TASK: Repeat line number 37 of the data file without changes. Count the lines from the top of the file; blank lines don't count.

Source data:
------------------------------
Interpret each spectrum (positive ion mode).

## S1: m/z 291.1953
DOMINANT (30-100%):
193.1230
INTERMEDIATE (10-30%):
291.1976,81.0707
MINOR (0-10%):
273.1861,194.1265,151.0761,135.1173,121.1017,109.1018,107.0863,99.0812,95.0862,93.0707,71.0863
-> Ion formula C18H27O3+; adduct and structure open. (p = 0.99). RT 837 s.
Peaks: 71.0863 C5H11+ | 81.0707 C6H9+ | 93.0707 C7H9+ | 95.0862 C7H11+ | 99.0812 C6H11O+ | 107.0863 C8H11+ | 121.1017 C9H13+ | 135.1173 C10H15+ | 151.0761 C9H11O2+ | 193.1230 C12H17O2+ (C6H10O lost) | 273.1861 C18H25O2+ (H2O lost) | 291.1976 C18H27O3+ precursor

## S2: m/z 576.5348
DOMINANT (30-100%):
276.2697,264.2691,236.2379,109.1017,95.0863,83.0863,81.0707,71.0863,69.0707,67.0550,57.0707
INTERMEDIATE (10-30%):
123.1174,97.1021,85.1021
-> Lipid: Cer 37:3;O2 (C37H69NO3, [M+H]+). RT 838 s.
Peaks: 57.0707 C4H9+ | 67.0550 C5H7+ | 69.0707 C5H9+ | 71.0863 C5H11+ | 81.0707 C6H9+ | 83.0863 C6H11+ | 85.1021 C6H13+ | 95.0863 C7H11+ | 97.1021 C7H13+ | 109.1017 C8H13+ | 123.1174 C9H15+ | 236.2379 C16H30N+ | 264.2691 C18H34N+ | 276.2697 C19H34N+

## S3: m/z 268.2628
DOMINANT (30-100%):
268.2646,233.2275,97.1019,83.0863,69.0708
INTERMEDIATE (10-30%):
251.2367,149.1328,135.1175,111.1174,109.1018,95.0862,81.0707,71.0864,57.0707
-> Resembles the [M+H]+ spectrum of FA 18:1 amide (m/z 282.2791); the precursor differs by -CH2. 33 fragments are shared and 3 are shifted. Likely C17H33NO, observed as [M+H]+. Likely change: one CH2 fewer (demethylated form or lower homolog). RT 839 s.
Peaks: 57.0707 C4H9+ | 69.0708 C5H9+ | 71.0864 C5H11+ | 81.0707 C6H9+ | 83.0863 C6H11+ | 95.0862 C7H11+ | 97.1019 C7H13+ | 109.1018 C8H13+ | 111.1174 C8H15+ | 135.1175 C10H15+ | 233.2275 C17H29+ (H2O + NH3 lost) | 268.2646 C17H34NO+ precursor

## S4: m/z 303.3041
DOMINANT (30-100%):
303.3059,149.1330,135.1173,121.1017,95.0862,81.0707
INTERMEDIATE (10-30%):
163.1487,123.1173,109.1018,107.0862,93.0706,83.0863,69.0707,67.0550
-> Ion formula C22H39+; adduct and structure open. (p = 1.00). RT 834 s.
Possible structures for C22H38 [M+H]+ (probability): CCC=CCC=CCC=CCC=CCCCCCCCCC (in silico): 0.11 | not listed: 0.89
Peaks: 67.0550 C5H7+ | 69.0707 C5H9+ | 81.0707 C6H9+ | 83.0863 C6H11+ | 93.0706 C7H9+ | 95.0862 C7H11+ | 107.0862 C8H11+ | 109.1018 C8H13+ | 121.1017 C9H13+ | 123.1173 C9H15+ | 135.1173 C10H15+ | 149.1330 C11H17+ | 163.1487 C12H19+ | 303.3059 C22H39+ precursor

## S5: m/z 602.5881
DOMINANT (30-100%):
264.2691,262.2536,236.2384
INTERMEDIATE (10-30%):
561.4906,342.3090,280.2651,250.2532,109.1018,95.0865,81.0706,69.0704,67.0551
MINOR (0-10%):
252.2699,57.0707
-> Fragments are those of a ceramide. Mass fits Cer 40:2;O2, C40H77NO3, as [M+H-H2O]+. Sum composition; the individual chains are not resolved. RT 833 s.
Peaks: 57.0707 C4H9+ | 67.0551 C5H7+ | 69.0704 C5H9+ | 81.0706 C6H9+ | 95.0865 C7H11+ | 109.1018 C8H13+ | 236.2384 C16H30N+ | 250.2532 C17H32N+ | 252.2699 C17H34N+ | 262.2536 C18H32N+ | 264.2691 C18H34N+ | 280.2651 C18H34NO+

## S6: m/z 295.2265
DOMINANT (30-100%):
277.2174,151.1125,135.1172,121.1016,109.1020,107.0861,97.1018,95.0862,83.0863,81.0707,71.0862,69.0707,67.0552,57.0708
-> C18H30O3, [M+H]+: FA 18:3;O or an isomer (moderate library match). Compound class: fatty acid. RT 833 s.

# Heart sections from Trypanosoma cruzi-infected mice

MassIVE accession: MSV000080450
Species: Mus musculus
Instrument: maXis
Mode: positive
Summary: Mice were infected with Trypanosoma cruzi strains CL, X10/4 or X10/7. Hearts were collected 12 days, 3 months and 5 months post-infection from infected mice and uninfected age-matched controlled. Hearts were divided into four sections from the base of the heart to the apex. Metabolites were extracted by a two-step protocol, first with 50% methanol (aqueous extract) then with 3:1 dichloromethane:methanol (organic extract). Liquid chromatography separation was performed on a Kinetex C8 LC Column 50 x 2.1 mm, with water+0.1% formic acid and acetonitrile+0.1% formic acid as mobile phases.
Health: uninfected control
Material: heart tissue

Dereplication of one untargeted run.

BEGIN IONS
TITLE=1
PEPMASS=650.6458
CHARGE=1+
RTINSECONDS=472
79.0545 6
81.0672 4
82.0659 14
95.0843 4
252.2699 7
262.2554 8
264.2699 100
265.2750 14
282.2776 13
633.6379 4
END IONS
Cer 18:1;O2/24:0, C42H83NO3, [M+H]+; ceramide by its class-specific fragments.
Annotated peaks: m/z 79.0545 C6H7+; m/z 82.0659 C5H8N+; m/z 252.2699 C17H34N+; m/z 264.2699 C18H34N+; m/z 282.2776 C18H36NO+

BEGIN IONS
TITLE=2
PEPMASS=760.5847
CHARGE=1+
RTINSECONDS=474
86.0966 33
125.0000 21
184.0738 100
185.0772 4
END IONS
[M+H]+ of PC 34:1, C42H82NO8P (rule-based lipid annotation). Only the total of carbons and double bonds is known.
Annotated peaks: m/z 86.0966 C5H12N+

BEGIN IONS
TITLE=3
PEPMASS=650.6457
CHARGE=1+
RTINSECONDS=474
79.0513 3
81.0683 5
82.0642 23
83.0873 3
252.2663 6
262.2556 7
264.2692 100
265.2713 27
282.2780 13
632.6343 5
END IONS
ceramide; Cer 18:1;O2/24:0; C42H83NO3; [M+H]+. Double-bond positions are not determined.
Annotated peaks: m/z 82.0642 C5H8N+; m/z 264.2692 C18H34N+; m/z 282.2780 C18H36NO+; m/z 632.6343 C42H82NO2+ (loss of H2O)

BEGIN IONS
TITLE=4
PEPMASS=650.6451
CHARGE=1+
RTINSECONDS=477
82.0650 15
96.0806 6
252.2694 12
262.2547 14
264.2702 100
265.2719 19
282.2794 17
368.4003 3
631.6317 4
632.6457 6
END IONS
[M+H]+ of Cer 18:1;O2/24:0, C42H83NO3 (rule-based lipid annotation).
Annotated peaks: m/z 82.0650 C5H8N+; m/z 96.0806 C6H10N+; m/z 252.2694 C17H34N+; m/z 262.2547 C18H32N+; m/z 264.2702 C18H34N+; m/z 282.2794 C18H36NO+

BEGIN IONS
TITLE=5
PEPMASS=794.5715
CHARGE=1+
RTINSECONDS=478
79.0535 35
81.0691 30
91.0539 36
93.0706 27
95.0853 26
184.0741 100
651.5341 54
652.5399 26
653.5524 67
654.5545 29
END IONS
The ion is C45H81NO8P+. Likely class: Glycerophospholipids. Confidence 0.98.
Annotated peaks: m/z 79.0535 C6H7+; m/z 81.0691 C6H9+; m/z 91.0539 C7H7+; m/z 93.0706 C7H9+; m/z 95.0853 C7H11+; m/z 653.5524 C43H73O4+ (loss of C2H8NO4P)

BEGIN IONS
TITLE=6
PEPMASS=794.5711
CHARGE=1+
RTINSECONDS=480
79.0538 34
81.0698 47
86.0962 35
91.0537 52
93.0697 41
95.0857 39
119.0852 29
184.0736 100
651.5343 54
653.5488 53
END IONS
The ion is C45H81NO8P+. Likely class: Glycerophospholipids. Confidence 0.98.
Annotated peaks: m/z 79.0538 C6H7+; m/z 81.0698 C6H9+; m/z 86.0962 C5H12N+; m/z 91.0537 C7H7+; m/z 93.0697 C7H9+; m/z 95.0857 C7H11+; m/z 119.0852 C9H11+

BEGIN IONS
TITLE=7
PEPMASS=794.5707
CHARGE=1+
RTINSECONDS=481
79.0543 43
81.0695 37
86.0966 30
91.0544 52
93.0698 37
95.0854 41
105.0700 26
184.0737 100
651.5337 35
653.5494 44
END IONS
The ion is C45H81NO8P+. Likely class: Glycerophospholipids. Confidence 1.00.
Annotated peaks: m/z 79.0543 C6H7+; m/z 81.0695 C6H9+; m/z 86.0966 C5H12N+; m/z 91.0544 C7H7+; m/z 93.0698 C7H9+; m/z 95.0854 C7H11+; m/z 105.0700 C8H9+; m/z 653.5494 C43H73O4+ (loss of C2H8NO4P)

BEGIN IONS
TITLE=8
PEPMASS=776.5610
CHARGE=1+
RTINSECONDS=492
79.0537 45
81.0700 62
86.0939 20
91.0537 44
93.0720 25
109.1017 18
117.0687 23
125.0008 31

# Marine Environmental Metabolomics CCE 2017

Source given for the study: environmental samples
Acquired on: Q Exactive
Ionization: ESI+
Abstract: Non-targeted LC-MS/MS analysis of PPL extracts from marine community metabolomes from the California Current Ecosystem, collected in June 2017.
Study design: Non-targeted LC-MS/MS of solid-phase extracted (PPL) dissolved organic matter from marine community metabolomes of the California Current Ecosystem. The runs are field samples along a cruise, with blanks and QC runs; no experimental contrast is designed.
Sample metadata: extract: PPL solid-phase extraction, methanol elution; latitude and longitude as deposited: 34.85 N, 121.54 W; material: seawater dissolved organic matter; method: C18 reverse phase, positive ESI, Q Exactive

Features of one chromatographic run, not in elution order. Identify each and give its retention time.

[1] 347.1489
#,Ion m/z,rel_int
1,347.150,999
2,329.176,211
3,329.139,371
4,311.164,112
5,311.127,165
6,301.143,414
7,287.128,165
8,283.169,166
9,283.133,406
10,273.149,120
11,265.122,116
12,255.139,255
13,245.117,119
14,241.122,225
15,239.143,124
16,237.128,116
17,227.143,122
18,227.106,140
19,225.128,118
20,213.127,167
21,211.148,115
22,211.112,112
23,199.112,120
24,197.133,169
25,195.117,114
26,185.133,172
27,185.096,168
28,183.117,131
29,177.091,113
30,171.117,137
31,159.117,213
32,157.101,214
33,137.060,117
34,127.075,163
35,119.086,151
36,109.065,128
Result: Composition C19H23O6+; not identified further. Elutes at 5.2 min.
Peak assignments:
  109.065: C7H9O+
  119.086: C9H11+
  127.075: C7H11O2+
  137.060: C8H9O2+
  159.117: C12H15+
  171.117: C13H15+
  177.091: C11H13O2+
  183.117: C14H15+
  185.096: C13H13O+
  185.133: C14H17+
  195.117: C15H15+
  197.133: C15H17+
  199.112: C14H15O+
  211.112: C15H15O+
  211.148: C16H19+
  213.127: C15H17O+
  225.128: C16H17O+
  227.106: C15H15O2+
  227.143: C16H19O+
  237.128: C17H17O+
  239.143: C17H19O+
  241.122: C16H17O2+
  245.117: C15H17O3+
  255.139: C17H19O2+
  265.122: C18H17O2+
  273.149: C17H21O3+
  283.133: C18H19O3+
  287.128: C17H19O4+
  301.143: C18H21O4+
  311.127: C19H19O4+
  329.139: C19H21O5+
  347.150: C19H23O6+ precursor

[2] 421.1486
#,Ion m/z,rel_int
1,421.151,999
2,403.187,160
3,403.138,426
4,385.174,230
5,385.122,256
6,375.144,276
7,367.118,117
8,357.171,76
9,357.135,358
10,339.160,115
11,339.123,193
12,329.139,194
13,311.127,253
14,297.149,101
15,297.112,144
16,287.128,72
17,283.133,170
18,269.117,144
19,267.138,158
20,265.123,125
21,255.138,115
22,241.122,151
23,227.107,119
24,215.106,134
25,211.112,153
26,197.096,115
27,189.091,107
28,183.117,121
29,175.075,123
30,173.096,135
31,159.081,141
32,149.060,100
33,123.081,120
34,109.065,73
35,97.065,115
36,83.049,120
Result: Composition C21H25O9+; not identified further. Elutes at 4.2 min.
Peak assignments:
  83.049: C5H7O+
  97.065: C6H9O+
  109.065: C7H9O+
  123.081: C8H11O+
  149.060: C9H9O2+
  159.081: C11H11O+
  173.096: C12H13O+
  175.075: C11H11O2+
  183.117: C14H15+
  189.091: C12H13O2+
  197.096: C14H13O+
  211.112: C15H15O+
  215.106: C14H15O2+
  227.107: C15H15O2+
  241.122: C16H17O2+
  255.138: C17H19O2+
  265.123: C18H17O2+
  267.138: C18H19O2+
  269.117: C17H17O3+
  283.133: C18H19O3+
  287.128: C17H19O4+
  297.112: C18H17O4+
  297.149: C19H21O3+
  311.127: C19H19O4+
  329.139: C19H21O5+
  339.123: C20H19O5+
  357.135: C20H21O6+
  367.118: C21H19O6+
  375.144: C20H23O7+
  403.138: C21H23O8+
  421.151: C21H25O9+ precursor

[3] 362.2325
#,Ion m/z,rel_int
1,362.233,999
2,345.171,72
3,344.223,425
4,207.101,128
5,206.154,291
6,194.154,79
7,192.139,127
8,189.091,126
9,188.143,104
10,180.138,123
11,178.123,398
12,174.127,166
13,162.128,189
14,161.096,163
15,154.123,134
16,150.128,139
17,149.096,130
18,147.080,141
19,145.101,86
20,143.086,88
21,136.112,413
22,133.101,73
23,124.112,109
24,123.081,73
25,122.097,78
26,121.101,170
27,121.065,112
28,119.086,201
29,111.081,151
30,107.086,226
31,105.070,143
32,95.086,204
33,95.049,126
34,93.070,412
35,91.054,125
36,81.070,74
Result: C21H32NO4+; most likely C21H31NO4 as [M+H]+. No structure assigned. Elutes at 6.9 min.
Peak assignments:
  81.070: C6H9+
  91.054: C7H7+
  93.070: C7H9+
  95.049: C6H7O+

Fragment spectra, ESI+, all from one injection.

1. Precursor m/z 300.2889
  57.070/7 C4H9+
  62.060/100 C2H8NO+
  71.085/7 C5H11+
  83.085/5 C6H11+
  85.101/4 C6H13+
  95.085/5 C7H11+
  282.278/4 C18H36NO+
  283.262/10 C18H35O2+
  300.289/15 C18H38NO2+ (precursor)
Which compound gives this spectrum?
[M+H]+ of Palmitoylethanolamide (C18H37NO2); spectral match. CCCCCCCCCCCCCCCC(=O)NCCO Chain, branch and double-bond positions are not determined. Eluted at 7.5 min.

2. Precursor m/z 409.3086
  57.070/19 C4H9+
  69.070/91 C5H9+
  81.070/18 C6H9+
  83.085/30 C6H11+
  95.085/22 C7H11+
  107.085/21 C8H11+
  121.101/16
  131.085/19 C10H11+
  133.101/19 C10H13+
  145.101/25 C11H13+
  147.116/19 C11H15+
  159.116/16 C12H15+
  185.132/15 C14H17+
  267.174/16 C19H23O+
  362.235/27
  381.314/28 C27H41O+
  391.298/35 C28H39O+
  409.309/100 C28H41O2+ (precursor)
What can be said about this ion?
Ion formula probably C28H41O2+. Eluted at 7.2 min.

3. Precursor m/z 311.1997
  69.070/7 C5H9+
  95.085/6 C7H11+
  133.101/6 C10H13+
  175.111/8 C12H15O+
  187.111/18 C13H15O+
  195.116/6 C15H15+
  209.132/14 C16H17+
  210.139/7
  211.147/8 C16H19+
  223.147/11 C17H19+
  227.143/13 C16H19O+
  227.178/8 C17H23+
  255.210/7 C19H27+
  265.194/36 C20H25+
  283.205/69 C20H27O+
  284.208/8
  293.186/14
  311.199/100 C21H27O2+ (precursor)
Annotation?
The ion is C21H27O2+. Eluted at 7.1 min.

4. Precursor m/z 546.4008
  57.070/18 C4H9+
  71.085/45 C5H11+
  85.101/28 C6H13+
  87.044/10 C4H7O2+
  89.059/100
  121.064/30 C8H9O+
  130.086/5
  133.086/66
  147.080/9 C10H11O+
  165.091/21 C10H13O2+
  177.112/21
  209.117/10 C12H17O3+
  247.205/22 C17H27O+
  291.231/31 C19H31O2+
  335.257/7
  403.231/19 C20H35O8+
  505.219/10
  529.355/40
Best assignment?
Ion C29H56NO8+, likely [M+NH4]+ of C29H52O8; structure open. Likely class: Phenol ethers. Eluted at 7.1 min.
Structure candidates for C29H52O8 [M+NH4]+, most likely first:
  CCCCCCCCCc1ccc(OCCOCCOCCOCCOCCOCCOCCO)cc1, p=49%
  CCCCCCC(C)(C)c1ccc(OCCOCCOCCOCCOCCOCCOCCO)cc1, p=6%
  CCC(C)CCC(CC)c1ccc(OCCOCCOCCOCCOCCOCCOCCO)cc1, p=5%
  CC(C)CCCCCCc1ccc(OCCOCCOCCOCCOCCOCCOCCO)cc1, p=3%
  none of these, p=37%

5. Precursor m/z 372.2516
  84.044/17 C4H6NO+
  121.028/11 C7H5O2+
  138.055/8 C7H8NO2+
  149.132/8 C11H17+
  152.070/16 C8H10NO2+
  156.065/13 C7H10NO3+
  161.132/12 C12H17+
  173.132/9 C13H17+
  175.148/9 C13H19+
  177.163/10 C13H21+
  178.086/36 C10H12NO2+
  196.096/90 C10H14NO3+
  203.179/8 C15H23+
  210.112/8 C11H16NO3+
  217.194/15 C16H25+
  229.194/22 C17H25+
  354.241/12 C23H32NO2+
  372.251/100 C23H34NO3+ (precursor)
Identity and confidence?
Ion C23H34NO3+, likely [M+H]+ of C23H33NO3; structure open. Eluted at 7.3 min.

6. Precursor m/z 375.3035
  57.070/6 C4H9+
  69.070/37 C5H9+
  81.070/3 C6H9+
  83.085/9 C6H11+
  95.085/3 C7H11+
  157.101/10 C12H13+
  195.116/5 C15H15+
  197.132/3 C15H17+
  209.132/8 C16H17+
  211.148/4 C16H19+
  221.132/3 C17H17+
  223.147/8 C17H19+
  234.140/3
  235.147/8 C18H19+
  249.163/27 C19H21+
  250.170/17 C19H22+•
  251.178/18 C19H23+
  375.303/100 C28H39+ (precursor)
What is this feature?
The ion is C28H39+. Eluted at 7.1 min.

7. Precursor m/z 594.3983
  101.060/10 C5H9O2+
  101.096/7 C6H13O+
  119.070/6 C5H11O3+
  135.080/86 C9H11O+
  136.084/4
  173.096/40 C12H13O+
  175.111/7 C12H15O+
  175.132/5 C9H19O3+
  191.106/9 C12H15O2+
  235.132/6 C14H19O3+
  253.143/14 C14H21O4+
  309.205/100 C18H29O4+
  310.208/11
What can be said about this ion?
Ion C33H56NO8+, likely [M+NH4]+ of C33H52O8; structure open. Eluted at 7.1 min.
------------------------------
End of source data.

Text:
561.4906,342.3090,280.2651,250.2532,109.1018,95.0865,81.0706,69.0704,67.0551